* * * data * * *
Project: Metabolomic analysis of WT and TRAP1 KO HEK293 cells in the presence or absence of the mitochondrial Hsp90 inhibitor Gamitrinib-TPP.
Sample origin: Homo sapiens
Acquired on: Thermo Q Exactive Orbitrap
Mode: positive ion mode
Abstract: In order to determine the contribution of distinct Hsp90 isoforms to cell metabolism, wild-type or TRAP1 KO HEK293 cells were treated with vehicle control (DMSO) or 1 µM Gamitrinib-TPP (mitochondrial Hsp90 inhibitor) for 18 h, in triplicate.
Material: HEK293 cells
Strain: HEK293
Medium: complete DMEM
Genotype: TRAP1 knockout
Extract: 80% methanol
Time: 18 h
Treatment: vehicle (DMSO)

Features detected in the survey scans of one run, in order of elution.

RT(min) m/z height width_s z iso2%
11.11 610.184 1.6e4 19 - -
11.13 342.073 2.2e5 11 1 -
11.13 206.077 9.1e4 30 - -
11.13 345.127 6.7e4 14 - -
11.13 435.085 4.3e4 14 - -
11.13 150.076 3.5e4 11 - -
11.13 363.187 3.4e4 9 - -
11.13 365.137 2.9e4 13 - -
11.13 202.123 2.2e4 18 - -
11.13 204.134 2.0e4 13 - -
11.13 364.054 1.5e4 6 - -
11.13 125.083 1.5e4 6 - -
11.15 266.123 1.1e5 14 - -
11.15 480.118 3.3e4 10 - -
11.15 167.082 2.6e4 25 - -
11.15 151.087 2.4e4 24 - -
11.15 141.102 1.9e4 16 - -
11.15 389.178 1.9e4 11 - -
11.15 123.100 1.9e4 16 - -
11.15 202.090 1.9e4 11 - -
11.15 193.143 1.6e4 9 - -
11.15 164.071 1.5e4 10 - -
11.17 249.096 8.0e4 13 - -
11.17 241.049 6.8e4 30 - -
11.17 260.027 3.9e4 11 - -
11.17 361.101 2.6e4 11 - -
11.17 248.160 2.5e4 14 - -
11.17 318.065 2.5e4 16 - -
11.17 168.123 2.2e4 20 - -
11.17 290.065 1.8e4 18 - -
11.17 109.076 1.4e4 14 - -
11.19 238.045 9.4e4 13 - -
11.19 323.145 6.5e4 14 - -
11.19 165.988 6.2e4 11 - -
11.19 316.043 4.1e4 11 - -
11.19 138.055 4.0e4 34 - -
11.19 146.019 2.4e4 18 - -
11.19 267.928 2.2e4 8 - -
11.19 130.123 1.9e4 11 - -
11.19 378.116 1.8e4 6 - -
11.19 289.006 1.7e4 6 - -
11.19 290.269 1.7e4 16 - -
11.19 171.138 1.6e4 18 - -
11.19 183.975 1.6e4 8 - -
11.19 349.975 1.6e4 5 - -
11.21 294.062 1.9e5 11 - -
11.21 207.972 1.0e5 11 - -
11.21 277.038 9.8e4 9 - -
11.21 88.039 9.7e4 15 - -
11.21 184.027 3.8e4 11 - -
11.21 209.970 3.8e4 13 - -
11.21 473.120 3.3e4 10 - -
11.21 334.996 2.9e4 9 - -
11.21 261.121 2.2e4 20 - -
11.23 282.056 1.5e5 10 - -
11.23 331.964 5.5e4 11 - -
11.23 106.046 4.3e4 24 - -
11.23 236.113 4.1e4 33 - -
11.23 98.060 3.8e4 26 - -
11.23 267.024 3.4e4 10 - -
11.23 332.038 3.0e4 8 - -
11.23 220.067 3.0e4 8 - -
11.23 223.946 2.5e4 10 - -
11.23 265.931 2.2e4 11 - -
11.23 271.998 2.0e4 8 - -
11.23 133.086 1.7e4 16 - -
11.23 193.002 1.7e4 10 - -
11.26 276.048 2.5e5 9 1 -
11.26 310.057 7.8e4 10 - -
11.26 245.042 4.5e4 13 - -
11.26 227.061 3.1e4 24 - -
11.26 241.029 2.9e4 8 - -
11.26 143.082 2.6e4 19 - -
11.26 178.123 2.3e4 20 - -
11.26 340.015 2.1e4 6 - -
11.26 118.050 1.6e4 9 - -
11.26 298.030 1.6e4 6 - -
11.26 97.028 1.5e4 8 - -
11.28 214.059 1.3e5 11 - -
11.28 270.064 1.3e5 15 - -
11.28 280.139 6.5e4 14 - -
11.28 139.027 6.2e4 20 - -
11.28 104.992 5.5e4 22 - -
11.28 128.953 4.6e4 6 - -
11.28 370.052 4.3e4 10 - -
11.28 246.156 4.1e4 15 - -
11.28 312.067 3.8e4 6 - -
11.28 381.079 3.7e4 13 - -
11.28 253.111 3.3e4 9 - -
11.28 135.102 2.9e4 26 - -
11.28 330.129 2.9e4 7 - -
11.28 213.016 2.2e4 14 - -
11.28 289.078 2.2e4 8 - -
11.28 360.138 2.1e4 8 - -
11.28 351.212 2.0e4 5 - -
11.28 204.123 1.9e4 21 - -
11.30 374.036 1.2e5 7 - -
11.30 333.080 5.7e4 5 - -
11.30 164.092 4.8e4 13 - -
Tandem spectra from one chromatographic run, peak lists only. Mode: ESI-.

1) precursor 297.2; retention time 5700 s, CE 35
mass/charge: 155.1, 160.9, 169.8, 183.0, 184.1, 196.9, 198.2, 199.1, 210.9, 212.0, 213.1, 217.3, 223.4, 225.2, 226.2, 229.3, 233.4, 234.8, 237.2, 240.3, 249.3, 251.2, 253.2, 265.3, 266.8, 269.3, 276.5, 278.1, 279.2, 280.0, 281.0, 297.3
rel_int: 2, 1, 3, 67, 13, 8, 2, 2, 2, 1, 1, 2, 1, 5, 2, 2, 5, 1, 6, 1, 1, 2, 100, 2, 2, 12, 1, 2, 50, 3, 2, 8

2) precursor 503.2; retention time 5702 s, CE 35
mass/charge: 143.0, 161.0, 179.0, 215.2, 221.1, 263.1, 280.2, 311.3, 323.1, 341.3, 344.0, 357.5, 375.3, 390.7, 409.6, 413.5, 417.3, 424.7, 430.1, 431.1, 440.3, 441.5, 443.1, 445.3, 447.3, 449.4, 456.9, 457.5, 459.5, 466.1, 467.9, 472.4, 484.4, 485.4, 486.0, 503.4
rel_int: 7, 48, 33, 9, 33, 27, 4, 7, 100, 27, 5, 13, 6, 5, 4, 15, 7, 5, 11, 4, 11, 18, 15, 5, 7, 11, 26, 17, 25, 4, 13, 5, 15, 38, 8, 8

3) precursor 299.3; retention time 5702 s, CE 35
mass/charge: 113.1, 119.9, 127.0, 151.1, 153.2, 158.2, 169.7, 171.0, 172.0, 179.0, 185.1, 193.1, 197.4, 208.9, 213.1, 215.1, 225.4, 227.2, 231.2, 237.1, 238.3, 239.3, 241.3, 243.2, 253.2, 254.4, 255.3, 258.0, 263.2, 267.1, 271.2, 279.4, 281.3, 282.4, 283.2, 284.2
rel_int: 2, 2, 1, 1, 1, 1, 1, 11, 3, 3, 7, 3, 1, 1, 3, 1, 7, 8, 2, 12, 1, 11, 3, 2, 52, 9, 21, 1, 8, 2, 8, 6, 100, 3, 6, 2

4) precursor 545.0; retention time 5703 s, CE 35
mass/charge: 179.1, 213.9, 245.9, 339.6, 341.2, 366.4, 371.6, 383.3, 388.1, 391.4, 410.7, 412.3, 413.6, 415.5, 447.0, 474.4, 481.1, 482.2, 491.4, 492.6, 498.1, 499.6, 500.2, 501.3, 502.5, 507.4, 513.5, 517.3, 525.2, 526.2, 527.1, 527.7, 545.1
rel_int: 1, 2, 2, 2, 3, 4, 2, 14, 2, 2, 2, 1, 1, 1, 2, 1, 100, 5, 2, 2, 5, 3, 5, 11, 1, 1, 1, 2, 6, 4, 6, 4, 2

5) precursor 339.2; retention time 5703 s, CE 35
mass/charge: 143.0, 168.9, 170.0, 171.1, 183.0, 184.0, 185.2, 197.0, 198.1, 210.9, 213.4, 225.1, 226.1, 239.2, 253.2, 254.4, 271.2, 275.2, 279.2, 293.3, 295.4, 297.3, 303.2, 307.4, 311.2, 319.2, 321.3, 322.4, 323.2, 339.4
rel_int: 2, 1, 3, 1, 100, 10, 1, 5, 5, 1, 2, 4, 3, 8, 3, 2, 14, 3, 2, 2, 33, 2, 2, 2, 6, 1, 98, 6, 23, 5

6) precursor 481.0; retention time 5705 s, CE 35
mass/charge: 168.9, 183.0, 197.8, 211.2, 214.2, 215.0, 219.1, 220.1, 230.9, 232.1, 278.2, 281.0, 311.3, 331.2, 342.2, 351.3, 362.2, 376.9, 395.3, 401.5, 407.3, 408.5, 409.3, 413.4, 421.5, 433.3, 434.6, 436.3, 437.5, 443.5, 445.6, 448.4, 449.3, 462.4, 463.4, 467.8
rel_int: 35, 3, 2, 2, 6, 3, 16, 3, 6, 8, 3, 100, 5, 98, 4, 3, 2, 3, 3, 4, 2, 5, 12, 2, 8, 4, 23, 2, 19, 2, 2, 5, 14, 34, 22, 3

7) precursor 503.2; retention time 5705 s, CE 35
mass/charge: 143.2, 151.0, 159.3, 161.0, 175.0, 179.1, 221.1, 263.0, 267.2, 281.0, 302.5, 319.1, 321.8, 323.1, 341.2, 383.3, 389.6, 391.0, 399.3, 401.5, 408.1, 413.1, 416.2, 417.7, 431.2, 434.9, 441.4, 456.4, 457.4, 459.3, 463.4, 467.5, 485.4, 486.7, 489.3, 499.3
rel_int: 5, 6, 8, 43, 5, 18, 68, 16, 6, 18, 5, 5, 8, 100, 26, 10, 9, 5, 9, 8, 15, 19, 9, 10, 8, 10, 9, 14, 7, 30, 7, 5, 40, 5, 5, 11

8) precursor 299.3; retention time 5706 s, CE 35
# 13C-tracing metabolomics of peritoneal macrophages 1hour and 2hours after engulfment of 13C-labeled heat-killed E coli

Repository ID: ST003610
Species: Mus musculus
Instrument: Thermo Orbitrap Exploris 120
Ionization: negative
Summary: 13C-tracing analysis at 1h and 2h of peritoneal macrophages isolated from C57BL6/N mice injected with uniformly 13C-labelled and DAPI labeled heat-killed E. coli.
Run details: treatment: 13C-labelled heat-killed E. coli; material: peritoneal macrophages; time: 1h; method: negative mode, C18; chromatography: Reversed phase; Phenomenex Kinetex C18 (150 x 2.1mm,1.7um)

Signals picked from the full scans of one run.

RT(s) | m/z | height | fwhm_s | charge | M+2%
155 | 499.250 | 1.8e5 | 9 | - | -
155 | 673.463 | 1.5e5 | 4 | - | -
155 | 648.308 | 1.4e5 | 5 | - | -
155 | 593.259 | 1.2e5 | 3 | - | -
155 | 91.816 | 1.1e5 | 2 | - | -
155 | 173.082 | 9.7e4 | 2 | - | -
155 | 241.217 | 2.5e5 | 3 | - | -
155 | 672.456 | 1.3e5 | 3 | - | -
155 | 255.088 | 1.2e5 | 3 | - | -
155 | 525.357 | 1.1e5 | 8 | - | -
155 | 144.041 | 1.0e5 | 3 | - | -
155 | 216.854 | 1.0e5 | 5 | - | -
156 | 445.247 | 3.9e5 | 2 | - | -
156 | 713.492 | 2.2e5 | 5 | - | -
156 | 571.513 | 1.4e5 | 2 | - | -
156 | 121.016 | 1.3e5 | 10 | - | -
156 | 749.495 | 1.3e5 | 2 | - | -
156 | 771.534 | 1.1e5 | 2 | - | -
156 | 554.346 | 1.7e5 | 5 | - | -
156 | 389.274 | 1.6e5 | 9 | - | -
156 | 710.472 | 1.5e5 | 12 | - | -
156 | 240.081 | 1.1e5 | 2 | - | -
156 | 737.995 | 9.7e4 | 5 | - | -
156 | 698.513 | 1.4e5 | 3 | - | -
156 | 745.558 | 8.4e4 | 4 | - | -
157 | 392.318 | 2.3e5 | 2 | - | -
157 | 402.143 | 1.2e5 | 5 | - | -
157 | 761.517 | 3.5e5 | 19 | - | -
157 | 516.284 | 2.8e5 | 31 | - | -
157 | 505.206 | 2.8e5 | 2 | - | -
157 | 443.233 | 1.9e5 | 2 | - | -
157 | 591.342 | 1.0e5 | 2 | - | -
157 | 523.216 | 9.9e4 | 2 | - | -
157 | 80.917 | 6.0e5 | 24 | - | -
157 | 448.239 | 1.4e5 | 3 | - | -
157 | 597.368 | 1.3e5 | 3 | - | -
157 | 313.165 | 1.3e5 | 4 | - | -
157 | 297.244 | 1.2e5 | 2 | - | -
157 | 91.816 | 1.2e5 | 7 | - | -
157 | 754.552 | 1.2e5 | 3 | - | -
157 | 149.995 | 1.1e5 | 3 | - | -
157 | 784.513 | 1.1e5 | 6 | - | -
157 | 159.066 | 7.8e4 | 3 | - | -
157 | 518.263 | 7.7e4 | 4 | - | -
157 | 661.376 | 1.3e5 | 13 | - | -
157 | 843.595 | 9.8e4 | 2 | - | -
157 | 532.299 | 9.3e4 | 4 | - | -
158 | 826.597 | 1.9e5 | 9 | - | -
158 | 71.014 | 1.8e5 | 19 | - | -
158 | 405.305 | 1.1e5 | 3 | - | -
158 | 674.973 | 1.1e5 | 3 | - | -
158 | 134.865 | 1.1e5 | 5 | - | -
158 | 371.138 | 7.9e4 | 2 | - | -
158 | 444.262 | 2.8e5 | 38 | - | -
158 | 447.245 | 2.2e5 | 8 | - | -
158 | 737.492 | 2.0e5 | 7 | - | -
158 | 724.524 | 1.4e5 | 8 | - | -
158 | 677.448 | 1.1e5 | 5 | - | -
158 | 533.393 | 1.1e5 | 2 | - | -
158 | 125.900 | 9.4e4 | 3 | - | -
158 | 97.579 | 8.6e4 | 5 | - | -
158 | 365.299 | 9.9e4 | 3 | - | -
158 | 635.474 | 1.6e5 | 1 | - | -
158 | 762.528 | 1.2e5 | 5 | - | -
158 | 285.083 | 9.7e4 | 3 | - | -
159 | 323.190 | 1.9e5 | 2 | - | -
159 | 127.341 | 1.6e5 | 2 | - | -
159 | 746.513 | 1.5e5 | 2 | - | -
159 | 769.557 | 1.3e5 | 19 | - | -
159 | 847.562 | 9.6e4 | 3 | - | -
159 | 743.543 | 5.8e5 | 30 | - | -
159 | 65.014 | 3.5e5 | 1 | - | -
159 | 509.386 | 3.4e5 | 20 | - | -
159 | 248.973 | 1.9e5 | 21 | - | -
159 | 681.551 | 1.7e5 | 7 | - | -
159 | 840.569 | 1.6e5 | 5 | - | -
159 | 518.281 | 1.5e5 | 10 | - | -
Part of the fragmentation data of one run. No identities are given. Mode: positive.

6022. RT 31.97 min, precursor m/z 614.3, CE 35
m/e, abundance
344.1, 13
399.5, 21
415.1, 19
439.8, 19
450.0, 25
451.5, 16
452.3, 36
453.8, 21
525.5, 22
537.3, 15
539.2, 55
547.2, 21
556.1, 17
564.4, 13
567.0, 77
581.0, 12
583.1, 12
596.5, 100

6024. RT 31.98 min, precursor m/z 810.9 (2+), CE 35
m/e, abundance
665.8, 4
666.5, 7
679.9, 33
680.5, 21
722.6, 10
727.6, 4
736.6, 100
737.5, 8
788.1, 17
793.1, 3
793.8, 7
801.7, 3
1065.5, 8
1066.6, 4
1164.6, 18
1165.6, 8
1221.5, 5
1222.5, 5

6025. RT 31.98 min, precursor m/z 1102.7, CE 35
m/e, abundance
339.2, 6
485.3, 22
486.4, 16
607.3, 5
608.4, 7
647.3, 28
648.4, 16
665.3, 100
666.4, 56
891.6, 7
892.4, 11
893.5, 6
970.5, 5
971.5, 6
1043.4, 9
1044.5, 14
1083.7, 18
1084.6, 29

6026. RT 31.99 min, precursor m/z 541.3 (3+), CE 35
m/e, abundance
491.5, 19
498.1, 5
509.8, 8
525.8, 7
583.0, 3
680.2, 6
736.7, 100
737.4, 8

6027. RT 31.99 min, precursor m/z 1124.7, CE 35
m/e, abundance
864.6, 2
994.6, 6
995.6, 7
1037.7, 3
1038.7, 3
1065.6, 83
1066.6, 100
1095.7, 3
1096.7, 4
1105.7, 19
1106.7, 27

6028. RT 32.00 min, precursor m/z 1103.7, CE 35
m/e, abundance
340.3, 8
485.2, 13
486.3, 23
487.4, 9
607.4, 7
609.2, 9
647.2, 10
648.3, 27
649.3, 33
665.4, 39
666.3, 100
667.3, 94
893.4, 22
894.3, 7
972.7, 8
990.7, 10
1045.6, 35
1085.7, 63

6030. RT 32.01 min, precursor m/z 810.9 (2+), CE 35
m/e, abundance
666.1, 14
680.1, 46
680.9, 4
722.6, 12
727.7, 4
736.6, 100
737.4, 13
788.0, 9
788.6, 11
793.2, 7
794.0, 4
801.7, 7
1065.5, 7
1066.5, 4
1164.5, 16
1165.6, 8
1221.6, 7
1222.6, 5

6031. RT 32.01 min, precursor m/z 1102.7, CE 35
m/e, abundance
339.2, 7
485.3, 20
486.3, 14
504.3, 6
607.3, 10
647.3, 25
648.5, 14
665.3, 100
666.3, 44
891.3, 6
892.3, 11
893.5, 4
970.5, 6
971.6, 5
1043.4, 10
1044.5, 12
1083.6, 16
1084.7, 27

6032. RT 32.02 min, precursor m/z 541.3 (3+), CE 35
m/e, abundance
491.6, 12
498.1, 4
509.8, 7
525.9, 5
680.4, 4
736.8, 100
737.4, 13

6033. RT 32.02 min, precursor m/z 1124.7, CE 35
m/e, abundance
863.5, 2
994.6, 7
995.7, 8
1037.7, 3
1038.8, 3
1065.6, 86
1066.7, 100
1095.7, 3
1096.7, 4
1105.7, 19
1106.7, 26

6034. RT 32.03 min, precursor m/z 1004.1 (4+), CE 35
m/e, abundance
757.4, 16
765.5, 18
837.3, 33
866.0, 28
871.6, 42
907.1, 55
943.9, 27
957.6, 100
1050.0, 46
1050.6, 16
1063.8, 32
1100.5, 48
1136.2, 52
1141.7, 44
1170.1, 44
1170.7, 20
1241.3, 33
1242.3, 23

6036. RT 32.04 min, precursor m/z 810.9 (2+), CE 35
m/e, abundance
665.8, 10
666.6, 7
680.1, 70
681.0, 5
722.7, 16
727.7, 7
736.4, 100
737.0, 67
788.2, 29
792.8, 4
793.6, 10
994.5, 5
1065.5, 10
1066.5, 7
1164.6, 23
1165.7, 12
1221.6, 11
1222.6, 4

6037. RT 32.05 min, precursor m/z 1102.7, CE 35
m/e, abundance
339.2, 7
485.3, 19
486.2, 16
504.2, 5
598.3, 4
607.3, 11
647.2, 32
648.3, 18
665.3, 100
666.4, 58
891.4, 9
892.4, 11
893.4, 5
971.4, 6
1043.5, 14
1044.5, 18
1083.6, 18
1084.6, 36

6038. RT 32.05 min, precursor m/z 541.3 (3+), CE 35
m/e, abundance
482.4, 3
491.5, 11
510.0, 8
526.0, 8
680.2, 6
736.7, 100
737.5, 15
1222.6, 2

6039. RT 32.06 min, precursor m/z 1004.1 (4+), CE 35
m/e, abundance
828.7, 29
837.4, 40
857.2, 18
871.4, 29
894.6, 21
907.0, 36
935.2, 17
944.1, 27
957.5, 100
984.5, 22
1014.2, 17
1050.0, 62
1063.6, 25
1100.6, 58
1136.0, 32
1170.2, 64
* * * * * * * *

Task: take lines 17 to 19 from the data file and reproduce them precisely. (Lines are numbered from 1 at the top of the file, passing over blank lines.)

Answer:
11.13 206.077 9.1e4 30 - -
11.13 345.127 6.7e4 14 - -
11.13 435.085 4.3e4 14 - -